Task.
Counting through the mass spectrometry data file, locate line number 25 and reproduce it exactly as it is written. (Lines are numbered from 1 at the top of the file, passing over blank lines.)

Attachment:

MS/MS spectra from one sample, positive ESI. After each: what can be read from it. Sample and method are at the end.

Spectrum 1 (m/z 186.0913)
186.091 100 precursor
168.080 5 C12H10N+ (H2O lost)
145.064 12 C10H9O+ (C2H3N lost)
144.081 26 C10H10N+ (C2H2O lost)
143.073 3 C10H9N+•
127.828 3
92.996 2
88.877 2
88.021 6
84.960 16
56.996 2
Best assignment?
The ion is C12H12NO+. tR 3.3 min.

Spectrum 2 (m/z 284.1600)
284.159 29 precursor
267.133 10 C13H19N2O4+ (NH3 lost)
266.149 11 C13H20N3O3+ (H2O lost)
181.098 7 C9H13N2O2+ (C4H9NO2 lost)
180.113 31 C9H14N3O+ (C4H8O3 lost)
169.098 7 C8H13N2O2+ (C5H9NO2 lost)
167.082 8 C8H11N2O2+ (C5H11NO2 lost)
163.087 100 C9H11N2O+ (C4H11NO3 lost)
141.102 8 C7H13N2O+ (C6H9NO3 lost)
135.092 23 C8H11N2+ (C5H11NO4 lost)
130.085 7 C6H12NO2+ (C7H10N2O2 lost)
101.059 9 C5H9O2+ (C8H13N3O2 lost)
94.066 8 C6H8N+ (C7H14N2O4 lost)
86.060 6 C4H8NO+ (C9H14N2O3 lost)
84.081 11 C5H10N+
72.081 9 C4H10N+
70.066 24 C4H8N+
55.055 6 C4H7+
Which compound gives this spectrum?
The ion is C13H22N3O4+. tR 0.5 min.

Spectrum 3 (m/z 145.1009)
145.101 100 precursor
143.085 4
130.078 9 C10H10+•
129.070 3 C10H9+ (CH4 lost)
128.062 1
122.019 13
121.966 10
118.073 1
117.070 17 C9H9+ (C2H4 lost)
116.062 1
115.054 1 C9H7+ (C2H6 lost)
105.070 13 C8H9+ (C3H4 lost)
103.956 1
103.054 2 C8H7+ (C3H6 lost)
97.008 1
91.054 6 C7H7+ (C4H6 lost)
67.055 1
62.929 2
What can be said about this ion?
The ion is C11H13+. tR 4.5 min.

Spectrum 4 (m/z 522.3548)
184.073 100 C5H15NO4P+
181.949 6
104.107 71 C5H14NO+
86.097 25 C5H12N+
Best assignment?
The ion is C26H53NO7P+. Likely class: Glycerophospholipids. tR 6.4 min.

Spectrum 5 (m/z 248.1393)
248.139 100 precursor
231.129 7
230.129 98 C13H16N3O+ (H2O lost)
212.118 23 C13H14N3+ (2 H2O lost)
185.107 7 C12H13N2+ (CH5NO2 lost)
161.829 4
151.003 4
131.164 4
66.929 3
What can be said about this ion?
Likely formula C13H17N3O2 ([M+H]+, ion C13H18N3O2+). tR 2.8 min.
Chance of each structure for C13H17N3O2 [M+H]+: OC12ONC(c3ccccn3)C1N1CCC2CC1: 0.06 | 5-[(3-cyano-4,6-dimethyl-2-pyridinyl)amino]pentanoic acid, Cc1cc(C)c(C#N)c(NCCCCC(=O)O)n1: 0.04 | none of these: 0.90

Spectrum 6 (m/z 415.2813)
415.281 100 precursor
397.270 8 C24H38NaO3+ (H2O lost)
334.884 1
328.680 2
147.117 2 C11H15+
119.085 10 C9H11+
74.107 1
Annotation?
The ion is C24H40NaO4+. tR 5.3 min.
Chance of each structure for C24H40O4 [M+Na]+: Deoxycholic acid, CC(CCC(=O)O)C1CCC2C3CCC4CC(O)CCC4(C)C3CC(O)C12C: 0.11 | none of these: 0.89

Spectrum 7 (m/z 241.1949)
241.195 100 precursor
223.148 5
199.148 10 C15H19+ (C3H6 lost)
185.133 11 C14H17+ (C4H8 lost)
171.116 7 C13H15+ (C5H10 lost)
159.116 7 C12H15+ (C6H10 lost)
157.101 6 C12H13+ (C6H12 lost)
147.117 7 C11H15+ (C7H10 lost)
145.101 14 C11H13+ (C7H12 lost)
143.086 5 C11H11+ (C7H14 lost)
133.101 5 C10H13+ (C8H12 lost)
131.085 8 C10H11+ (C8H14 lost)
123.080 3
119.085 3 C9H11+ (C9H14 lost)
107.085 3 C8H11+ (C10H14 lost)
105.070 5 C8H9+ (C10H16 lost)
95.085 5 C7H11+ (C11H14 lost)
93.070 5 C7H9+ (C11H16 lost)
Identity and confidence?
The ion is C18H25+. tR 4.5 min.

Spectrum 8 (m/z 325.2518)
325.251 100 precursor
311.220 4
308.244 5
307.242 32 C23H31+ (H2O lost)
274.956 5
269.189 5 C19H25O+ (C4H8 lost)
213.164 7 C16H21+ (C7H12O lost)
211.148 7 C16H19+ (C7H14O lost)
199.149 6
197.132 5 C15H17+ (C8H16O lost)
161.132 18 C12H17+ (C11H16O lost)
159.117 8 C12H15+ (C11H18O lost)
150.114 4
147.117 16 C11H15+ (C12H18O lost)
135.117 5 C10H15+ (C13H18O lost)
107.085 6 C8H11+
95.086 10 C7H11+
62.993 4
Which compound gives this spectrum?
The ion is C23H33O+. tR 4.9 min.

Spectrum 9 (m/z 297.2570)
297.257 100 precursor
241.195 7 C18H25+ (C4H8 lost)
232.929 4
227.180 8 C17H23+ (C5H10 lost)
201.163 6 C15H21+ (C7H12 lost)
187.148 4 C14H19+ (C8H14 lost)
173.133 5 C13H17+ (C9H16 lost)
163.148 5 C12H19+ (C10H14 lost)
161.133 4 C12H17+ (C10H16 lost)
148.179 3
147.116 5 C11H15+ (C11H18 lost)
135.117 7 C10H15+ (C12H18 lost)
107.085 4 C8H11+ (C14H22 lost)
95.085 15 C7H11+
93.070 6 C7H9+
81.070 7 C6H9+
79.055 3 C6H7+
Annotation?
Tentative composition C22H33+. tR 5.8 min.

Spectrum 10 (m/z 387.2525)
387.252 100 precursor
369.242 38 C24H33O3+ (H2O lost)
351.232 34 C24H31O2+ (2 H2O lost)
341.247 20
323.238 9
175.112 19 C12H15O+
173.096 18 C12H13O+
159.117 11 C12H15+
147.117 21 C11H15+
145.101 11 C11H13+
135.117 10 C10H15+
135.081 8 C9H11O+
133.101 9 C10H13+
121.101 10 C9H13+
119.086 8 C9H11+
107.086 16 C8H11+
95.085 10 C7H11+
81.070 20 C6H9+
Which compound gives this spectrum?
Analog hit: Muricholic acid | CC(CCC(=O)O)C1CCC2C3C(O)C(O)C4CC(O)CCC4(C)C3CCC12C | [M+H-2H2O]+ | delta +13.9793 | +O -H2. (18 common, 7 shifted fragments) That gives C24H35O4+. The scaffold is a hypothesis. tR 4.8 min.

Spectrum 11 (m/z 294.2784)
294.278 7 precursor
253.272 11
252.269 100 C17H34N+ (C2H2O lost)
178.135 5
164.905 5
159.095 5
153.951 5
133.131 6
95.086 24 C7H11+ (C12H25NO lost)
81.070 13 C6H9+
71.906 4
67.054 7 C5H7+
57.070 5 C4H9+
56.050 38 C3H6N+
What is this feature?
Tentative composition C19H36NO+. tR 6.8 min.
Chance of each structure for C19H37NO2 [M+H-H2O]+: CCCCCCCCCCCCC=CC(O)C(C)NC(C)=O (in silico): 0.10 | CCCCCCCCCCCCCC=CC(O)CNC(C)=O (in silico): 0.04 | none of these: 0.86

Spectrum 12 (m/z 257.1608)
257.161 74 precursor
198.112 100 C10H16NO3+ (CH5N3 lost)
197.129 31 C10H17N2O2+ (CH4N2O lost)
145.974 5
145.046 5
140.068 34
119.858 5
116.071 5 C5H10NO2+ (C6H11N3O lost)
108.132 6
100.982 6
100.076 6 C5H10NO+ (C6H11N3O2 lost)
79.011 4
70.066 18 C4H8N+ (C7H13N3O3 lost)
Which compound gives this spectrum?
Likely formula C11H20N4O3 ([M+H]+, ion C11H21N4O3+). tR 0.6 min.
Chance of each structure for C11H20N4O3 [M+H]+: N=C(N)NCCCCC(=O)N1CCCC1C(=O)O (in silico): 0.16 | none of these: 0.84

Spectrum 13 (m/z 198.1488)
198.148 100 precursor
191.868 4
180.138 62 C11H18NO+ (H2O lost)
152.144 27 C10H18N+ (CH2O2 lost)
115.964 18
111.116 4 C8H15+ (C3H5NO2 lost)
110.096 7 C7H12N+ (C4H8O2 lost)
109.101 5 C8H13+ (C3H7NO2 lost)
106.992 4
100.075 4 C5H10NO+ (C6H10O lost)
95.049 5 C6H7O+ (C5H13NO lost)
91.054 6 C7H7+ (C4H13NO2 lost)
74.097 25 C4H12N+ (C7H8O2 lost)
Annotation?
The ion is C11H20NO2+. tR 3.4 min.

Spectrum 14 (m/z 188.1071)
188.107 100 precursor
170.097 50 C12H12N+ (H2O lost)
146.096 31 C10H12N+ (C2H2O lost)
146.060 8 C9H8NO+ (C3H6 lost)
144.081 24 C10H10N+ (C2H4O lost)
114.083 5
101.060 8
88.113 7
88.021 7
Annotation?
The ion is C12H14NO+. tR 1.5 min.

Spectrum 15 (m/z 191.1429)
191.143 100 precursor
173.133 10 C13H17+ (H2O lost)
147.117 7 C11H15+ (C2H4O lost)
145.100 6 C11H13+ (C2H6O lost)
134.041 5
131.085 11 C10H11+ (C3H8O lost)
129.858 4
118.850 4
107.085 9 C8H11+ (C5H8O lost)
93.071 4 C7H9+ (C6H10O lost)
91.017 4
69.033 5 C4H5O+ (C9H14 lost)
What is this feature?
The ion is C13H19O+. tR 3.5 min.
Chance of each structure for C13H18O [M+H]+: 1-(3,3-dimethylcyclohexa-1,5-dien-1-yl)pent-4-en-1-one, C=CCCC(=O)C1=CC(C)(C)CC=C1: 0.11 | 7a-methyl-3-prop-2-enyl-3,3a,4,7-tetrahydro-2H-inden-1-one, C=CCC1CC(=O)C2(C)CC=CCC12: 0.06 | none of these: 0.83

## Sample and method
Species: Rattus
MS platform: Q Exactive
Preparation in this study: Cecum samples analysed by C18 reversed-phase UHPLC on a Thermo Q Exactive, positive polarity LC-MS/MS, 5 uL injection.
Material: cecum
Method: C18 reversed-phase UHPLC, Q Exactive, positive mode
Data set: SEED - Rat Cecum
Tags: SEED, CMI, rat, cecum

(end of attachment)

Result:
141.102 8 C7H13N2O+ (C6H9NO3 lost)